It is still not clear what is claimed about L(M1) L(M2). I'll assume it says L(M1) is a subset of L(M2), judging from SUBSETTM.

For 1, the easiest thing is to use

Rice's theorem, which says that if you have a nontrivial set of

*languages*, then the set of (codes of) TMs that accept these languages is not decidable. In this problem, however, we have

*pairs* of languages. One trick is to specialize the problem to make it fit Rice's theorem by fixing M2. For example, fix some M2 such that L(M2) is empty. In this case, if SUBSETTM is decidable, then its subset with fixed M2 {<M1, M2> : M1 is a Turing machine and L(M1) is empty} is decidable as well. This, in turn, means that {<M> : M is a Turing machine and L(M1) is empty} is decidable.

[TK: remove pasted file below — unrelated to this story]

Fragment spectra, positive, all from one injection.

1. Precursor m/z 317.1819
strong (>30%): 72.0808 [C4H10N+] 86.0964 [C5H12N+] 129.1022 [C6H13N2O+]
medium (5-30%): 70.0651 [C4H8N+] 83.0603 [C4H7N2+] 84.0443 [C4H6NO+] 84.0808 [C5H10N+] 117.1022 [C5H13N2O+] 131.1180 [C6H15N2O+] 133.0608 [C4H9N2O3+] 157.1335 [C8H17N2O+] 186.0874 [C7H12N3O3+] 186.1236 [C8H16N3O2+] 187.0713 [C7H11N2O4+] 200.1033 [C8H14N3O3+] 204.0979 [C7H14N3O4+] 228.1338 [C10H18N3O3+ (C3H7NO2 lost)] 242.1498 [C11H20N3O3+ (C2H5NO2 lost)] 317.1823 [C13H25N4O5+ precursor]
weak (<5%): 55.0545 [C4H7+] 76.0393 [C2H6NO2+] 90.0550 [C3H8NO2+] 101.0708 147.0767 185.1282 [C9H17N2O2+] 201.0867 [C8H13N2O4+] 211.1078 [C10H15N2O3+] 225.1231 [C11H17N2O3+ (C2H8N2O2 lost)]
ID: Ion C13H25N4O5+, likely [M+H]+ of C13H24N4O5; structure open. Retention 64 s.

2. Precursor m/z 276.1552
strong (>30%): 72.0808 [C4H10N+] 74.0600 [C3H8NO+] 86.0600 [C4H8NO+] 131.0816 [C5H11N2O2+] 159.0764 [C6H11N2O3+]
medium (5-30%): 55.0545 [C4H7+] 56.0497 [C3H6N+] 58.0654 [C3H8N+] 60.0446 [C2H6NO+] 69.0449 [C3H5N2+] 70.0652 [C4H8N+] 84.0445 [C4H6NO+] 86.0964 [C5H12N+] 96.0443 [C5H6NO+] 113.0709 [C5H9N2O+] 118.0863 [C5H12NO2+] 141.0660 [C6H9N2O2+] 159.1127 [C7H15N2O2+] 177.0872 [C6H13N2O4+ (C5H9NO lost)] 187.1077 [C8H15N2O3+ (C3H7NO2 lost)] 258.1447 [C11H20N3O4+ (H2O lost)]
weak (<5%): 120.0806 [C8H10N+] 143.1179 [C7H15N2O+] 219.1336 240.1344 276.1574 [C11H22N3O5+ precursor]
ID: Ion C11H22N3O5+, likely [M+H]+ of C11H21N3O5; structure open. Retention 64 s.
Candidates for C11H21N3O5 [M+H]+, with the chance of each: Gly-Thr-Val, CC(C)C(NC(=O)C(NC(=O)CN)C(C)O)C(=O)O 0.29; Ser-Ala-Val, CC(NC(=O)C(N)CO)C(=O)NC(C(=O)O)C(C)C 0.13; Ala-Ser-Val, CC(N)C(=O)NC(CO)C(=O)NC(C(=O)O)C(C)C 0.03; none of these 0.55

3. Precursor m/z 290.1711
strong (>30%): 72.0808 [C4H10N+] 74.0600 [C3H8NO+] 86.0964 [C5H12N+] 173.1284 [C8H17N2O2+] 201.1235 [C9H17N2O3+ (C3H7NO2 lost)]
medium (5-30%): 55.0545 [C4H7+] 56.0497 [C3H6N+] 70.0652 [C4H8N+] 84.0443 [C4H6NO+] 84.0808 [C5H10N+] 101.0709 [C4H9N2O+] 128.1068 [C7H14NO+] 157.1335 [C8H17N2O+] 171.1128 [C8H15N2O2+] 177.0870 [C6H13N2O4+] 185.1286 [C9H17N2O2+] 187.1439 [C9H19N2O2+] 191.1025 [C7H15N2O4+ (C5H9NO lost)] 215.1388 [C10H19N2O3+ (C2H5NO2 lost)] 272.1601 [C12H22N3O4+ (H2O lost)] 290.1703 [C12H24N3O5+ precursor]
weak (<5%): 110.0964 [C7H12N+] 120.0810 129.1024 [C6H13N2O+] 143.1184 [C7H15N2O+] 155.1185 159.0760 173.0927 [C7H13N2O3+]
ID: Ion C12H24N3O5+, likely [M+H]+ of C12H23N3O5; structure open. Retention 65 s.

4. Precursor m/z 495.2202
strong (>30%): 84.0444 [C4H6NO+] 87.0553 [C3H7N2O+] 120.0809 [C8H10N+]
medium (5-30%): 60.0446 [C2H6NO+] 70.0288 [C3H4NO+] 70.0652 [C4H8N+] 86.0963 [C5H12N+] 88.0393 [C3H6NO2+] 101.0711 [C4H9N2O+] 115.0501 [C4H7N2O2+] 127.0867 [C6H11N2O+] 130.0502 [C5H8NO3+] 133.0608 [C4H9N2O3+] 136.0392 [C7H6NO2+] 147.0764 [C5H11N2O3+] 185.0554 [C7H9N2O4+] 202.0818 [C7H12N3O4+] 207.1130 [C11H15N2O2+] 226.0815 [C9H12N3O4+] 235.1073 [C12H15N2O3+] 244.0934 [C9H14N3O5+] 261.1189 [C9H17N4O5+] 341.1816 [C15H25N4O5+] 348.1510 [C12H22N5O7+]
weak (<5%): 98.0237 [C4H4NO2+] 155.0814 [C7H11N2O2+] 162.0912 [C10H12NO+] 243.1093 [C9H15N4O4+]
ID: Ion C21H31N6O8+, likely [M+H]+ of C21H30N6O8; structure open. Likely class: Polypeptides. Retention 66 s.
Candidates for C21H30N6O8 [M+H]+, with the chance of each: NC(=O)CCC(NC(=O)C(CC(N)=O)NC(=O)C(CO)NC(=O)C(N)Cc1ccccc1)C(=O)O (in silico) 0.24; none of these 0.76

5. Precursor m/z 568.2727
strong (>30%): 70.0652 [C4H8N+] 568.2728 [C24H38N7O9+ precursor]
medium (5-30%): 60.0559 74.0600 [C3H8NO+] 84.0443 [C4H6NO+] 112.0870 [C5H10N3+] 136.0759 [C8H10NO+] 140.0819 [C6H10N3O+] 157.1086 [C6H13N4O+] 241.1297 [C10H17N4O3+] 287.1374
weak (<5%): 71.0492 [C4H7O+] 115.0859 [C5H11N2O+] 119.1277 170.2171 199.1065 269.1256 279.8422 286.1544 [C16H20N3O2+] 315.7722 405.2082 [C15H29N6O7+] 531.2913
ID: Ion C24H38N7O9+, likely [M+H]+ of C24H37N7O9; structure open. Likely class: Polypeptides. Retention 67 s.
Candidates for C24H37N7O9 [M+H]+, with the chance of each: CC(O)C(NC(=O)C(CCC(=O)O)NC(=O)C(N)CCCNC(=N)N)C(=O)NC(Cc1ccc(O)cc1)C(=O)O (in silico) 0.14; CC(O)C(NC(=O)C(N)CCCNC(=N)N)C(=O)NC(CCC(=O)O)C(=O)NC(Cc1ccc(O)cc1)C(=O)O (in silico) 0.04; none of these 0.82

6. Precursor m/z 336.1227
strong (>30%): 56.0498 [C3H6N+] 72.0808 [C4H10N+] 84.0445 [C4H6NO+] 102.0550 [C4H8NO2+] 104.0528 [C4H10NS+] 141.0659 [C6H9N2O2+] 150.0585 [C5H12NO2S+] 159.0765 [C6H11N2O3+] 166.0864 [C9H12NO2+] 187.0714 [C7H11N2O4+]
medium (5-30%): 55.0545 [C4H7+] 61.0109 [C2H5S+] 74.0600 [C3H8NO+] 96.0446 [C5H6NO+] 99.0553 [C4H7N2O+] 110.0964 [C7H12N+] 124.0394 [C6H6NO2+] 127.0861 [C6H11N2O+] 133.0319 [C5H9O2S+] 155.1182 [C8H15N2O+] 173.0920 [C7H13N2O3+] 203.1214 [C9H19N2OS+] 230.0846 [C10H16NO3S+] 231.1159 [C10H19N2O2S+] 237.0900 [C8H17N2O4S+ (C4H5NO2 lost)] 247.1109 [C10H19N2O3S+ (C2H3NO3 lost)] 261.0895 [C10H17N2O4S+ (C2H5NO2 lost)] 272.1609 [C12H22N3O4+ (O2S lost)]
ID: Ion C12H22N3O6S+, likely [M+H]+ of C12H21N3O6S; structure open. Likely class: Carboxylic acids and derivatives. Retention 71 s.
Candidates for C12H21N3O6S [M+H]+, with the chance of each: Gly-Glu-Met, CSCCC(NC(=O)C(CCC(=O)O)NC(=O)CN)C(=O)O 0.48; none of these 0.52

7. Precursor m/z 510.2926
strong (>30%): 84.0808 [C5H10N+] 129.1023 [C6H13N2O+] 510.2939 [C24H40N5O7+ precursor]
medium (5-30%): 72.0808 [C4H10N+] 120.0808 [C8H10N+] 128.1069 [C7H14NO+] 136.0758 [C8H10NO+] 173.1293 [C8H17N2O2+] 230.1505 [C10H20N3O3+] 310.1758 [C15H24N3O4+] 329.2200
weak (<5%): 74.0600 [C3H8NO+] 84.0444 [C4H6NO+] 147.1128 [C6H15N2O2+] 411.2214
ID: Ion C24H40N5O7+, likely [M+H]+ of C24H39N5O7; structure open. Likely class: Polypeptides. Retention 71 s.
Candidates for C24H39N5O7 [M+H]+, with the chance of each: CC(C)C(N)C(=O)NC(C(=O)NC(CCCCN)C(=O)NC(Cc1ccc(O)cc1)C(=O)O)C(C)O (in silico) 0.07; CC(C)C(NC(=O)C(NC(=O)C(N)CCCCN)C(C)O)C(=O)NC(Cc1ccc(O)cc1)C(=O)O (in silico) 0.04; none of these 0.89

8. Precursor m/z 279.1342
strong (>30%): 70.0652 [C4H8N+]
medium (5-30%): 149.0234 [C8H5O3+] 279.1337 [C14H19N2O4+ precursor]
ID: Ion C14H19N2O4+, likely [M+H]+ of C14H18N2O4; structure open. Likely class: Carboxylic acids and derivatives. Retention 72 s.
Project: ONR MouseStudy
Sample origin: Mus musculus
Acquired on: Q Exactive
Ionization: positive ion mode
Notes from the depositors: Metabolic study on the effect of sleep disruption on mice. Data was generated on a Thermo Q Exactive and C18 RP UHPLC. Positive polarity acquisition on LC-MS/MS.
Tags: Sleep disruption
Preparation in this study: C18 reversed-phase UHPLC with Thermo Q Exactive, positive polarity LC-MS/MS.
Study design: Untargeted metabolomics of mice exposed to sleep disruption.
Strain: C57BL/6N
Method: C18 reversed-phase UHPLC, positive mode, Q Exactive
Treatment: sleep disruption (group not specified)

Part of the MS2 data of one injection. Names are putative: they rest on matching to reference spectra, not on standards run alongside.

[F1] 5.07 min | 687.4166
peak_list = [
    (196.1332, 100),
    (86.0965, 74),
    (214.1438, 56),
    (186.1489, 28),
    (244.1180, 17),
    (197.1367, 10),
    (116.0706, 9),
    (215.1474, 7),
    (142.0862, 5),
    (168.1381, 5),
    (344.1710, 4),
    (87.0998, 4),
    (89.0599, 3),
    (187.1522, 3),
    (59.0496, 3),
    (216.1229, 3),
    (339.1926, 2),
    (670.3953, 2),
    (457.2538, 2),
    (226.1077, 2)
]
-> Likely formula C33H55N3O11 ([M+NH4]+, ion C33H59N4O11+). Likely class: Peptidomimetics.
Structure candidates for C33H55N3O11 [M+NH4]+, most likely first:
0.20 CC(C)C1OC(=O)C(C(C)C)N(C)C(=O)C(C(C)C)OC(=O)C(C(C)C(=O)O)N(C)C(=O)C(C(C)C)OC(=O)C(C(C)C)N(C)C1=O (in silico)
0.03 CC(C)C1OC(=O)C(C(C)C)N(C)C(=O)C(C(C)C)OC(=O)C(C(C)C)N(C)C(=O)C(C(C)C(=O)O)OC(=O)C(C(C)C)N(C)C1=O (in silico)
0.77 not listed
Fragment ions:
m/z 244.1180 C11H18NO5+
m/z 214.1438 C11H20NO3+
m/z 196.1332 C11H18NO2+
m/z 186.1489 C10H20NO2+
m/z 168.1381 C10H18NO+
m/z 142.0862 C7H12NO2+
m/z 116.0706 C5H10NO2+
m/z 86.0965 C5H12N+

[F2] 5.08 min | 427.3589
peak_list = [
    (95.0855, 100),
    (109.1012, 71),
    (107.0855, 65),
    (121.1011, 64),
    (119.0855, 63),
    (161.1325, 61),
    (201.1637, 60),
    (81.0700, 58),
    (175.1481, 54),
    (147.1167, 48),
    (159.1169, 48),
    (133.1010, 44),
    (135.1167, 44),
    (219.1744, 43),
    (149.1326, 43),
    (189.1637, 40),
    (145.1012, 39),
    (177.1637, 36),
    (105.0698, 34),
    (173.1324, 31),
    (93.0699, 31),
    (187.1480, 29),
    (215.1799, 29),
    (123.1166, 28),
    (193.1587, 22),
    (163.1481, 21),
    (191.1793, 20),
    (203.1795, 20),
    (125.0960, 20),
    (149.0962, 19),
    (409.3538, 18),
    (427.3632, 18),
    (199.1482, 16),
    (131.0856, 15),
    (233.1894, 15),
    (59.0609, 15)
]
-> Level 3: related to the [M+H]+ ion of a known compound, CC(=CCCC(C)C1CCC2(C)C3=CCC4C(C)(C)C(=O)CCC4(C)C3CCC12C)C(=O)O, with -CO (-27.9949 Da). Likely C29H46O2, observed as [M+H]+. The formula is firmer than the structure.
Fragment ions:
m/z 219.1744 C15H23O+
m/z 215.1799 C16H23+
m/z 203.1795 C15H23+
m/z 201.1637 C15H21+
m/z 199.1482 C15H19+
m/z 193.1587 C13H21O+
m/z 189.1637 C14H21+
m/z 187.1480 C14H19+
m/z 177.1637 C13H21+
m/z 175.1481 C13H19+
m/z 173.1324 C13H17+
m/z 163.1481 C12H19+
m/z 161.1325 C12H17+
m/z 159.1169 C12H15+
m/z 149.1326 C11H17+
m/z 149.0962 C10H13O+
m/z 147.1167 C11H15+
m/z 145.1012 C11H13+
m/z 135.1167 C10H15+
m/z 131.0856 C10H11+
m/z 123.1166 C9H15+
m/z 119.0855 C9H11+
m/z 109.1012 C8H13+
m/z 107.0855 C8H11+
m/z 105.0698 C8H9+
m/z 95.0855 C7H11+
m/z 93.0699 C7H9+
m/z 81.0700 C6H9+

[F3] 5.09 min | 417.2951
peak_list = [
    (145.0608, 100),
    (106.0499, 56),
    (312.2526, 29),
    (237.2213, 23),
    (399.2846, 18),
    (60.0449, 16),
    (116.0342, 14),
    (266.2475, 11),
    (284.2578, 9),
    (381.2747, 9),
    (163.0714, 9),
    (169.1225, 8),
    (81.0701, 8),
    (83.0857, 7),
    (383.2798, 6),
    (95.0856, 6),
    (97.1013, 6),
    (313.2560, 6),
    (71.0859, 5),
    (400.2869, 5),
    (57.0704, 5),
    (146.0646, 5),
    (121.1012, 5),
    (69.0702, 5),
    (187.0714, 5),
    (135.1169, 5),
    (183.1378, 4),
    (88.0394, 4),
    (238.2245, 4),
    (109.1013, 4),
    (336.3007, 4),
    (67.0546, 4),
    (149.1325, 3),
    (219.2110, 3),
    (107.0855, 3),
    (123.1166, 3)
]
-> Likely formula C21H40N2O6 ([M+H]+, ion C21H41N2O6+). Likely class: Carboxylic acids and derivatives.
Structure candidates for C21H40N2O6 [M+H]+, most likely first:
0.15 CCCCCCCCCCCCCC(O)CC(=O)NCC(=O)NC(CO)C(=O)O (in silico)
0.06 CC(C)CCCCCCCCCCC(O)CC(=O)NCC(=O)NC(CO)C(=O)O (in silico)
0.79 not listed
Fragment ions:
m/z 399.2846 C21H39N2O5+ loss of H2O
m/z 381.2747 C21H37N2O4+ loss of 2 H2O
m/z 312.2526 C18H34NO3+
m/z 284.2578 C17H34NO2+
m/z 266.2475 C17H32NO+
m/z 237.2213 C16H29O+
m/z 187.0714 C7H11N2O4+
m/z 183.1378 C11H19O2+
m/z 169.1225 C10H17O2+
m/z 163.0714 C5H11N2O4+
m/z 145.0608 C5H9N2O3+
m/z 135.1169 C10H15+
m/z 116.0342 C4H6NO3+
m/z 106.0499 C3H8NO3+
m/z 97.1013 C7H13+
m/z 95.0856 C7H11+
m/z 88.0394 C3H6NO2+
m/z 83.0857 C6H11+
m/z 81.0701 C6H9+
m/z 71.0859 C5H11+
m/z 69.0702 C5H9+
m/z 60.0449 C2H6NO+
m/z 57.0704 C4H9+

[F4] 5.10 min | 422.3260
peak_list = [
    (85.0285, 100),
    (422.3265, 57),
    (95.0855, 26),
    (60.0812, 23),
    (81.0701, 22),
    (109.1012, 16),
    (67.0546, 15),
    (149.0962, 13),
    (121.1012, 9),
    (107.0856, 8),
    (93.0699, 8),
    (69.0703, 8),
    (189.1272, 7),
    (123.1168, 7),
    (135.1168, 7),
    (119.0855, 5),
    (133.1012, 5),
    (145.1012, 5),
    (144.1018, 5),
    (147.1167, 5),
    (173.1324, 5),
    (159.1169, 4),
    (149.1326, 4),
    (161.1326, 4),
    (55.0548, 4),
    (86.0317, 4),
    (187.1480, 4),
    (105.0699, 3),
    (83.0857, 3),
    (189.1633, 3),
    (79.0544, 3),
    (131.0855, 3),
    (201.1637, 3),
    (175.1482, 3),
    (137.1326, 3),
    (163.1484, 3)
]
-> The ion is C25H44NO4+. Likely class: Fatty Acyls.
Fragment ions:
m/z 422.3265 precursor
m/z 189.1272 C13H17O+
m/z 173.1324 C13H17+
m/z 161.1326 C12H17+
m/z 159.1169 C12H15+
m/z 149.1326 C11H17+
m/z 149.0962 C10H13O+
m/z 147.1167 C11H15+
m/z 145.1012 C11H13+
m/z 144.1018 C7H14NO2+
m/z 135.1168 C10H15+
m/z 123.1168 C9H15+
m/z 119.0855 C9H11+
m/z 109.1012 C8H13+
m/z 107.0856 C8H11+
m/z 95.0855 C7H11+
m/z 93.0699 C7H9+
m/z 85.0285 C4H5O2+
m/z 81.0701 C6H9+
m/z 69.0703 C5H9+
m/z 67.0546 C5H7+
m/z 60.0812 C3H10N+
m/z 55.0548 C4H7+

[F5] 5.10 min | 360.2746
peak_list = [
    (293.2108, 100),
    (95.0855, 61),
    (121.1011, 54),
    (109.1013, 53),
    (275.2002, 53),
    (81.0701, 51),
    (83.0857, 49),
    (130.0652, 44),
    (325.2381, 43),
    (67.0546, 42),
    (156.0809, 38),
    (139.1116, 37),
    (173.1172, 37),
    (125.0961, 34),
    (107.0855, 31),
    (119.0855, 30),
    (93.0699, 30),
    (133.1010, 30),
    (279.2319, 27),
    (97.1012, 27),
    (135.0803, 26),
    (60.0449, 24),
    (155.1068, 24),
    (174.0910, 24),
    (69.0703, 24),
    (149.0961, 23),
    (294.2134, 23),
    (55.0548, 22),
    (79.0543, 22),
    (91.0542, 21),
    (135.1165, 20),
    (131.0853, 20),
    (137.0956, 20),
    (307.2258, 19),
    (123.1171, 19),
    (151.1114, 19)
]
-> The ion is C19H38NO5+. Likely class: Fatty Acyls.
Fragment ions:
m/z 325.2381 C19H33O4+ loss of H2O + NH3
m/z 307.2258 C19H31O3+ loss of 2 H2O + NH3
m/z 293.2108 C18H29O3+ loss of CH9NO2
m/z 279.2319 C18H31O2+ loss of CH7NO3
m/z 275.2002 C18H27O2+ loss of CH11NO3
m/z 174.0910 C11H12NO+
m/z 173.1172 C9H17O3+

One of the equivalent conditions (if not the definition) of recognizable language is that some TM stops on strings in the language and does not stop on strings not in the language. Well, given a (code of a) machine M, one can start running it on all possible strings. One can run it n steps on the m'th string and enumerate pairs (n, m) to try all of them (this is similar to the proof that $\displaystyle \mathbb{N}\times\mathbb{N}$ is countable). One will eventually learn

*if* the machine accepts two different strings, but may never learn if it does not.